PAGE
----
EMDR: A powerful way of working with trauma

Feb 28, 2023
EMDR: A powerful way of working with trauma

 “Anything that’s human is mentionable, and anything that is mentionable can be more manageable.
When we can talk about our feelings, they become less overwhelming, less upsetting, and less scary.
The people we trust with that important talk can help us know that we are not alone.”

― Fred Rogers


Have you ever experienced a traumatic event that left you feeling shaken, anxious, and not quite like yourself? If so, you're certainly not alone. In fact, according to the National Institute of Mental Health, approximately 60% of American adults experience at least one trauma during their lifetime. And of those people, around 20% will go on to develop post-traumatic stress disorder (PTSD). That means that every year, millions of Americans suffer from the debilitating effects of PTSD. But what if there were a treatment that could help? Enter EMDR.

EMDR is shorthand for Eye Movement Desensitization and Reprocessing. It's a type of therapy that was developed in the 1980s by psychiatrist Francine Shapiro. Since its inception, EMDR has helped millions of people suffering from trauma to heal and move on with their lives. In this blog post, we'll take a closer look at what EMDR is, how it works, and how it might just be the key to unlocking a better life for yourself


Photo credit: Gaspar Uhas @Unsplash

What is EMDR?

EMDR is a type of psychotherapy that's used to treat trauma. It's based on the idea that when we experience a traumatic event, our brains aren't able to process the information properly. This can lead to us feeling stuck in "survival mode," where we relive the trauma over and over again in our minds. EMDR is thought to work by helping our brains to process the traumatic event correctly, which can reduce the intensity of the negative thoughts and feelings we experience.

How does EMDR work?

During an EMDR session, the therapist will guide you through a series of eye movements (or other forms of stimulation) while you focus on the memory of the traumatic event. The therapist will also help you to identify any negative beliefs you have about yourself ("I'm not good enough," "I'm worthless," etc.) that might be contributing to your distress. The goal is for you to eventually be able to think about the event without feeling overwhelmed by negative emotions.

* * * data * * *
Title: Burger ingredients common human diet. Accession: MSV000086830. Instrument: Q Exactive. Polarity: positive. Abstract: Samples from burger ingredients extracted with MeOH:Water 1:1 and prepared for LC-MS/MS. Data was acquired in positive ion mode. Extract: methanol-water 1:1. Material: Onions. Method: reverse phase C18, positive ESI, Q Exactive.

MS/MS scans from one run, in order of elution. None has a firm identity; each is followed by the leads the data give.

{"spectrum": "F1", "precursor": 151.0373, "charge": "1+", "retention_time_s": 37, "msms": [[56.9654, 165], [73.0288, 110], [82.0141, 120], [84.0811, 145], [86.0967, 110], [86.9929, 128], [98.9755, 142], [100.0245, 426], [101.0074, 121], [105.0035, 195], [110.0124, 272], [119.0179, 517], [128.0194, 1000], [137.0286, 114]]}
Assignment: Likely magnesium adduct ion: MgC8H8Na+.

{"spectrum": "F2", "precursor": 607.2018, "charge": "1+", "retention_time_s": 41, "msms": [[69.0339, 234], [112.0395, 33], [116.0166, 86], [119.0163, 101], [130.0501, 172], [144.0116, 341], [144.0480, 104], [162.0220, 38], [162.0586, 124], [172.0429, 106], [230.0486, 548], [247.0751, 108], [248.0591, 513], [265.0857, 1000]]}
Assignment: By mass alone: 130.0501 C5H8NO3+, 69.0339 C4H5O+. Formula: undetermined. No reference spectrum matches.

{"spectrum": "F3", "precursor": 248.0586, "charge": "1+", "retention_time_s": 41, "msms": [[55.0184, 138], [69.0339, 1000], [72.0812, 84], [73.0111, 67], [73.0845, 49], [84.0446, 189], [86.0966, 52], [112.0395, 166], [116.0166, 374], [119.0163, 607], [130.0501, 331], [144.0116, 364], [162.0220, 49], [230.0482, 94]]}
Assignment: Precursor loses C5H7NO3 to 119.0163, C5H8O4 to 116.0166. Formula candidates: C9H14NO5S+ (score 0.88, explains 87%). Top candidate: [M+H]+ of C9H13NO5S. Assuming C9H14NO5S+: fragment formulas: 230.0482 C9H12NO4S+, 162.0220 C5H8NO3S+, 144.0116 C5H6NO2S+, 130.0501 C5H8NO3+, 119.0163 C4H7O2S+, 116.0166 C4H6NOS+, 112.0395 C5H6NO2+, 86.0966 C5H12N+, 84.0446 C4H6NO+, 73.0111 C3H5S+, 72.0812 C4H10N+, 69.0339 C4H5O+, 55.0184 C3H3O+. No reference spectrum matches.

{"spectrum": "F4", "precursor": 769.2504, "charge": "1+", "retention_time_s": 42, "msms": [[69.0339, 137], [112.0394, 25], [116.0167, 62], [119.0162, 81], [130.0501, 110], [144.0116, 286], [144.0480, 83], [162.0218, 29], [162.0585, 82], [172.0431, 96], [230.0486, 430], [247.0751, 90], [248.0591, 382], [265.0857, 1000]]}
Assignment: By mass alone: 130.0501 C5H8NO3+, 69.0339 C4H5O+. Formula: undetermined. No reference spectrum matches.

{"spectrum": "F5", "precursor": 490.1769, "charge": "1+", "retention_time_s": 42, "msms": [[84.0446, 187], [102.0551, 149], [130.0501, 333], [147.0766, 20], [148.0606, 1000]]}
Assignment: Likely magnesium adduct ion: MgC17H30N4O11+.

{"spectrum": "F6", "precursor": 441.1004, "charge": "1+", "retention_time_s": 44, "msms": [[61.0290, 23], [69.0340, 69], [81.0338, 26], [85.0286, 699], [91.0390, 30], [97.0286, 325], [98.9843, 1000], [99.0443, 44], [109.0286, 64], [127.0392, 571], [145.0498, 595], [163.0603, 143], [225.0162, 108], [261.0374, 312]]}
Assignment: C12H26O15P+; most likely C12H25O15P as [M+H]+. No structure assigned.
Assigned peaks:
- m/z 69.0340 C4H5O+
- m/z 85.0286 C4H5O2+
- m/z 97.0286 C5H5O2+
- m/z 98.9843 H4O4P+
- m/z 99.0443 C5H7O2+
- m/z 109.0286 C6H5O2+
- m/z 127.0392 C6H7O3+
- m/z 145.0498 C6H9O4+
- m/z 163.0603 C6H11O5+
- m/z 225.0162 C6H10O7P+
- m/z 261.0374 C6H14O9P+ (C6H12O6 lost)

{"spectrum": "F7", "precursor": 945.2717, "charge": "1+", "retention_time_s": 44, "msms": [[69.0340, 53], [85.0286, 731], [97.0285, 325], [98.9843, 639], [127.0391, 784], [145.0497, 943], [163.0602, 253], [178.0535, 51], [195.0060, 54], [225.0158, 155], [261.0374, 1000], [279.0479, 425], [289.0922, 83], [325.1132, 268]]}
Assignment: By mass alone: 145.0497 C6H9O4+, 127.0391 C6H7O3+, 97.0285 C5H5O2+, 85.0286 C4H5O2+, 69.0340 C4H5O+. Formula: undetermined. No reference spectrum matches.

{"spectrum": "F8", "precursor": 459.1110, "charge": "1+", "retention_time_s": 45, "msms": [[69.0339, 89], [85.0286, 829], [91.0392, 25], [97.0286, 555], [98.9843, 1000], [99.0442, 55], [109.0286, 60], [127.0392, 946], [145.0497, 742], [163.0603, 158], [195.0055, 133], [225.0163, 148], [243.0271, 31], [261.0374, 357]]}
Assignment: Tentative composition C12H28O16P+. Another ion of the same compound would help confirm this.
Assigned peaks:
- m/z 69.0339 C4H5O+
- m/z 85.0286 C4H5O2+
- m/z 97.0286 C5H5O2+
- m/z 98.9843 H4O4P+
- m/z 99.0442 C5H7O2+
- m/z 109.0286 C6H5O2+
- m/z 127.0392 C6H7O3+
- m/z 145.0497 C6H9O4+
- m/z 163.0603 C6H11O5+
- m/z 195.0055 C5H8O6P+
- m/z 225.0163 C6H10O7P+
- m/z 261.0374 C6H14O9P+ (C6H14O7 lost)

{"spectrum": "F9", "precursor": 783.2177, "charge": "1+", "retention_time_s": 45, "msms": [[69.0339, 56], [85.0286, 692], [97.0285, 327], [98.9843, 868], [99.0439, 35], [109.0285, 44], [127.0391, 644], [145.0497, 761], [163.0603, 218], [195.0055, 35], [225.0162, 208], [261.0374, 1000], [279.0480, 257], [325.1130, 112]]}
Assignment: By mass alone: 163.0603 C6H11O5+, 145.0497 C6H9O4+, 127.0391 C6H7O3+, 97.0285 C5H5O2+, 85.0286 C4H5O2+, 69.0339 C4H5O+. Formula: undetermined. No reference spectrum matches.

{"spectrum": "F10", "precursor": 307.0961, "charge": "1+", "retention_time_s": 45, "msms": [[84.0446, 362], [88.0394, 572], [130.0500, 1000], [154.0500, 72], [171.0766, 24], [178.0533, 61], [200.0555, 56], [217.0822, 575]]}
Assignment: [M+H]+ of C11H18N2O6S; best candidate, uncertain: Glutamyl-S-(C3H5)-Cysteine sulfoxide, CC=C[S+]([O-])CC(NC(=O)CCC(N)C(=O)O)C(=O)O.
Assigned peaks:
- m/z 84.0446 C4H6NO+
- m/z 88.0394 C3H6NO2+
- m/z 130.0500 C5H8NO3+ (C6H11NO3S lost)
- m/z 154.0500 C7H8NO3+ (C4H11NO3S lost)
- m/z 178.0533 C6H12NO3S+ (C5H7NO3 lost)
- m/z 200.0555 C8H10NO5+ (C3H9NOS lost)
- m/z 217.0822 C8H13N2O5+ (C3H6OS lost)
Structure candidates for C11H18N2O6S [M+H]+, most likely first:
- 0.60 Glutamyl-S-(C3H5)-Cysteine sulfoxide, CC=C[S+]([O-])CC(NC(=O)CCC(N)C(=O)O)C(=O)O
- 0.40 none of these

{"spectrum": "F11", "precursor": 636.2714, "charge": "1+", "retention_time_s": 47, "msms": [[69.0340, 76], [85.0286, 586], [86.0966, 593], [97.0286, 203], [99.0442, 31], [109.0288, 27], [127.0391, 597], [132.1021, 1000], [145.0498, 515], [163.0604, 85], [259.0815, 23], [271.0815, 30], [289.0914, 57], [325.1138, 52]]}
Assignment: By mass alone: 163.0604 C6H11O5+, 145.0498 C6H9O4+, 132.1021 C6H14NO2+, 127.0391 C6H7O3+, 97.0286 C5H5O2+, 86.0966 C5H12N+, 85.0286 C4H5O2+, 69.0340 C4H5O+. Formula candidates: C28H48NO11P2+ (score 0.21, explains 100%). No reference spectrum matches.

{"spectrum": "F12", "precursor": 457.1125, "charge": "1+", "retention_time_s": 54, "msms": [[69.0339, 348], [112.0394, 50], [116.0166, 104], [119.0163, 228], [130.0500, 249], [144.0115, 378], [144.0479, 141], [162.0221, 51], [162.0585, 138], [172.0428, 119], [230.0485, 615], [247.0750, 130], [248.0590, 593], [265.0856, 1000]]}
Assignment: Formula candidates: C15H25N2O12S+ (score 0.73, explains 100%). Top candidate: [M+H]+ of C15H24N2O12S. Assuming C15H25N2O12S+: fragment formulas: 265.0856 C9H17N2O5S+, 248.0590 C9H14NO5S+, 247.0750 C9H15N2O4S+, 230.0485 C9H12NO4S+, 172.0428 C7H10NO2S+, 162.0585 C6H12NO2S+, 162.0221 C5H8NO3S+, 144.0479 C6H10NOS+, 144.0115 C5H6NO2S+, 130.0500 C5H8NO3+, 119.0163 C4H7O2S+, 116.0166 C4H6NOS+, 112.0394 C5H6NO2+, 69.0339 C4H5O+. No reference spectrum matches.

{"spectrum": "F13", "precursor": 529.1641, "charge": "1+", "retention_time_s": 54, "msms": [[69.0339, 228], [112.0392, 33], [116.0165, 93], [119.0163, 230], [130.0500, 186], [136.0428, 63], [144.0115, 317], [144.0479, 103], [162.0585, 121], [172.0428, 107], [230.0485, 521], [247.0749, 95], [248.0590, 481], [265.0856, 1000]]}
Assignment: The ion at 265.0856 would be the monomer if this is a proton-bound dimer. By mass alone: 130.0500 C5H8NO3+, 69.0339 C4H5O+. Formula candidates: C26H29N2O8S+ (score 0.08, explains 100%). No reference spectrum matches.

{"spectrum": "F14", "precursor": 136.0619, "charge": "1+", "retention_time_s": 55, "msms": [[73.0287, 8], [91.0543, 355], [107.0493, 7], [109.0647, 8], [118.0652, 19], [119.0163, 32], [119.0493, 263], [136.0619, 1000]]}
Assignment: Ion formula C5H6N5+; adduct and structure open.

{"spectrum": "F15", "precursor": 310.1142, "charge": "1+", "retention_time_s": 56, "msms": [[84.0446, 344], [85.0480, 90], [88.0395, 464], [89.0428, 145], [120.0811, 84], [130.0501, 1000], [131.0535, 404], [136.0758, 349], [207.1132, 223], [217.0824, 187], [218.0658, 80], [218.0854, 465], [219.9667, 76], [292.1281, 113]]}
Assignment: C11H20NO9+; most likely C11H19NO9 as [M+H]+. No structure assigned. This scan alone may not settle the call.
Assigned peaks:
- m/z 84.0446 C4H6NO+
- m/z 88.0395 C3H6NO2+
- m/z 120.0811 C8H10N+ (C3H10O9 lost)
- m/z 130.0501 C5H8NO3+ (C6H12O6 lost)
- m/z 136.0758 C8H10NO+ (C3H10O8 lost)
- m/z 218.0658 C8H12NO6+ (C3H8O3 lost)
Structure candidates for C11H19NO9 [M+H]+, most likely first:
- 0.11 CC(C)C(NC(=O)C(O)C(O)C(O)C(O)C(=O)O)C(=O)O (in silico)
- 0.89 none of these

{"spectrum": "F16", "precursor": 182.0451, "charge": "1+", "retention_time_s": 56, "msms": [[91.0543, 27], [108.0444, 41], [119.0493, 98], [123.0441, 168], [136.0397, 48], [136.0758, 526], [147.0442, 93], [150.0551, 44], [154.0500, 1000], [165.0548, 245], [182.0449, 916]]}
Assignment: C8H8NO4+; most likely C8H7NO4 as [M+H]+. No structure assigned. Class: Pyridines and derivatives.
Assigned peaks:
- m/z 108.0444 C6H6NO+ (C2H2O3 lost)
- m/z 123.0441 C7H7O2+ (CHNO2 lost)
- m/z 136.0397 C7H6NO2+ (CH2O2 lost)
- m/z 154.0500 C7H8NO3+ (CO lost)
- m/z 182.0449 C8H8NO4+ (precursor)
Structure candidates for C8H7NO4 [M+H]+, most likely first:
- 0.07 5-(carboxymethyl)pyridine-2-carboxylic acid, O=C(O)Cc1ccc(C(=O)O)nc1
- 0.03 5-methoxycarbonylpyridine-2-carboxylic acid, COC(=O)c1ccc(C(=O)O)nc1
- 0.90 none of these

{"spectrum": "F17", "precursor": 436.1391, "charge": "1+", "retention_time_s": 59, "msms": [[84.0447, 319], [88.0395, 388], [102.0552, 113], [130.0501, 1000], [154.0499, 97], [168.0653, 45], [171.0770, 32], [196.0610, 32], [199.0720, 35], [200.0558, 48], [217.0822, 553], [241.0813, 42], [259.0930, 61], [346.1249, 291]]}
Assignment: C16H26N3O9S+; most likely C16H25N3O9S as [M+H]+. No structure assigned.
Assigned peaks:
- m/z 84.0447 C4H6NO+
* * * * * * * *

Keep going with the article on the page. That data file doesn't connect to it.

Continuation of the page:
One way to think about it is like this: imagine that your brain is like a filing cabinet full of folders (each representing a different memory). When we experience trauma, it's as if one of those folders gets shoved into the back of the cabinet and then gets forgotten about. Over time, that forgotten folder starts to collect dust and gather cobwebs. The goal of EMDR is to help bring that forgotten folder back into your awareness so that you can deal with it in a healthy way—and then file it away correctly so that it doesn't cause problems down the road.

What are some benefits of EMDR?

EMDR has been shown to be an effective treatment for PTSD in multiple studies. In fact, according to one review article, "70%-90% of individuals who received standard EMDR treatments no longer met criteria for PTSD." That means that for 7 out of 10 people who receive EMDR treatment, their PTSD symptoms completely go away! Additionally, EMDR has also been found to be helpful for treating anxiety, depression, phobias, and even chronic pain.


Are you struggling with symptoms of PTSD? If so, know that you're not alone—and there is hope! Millions of people have found relief from their symptoms through EMDR therapy. If you're interested in exploring this option further, be sure to speak with your doctor or therapist about whether or not it might be right for you.

Photo credit: Milad Fakurian @Unsplash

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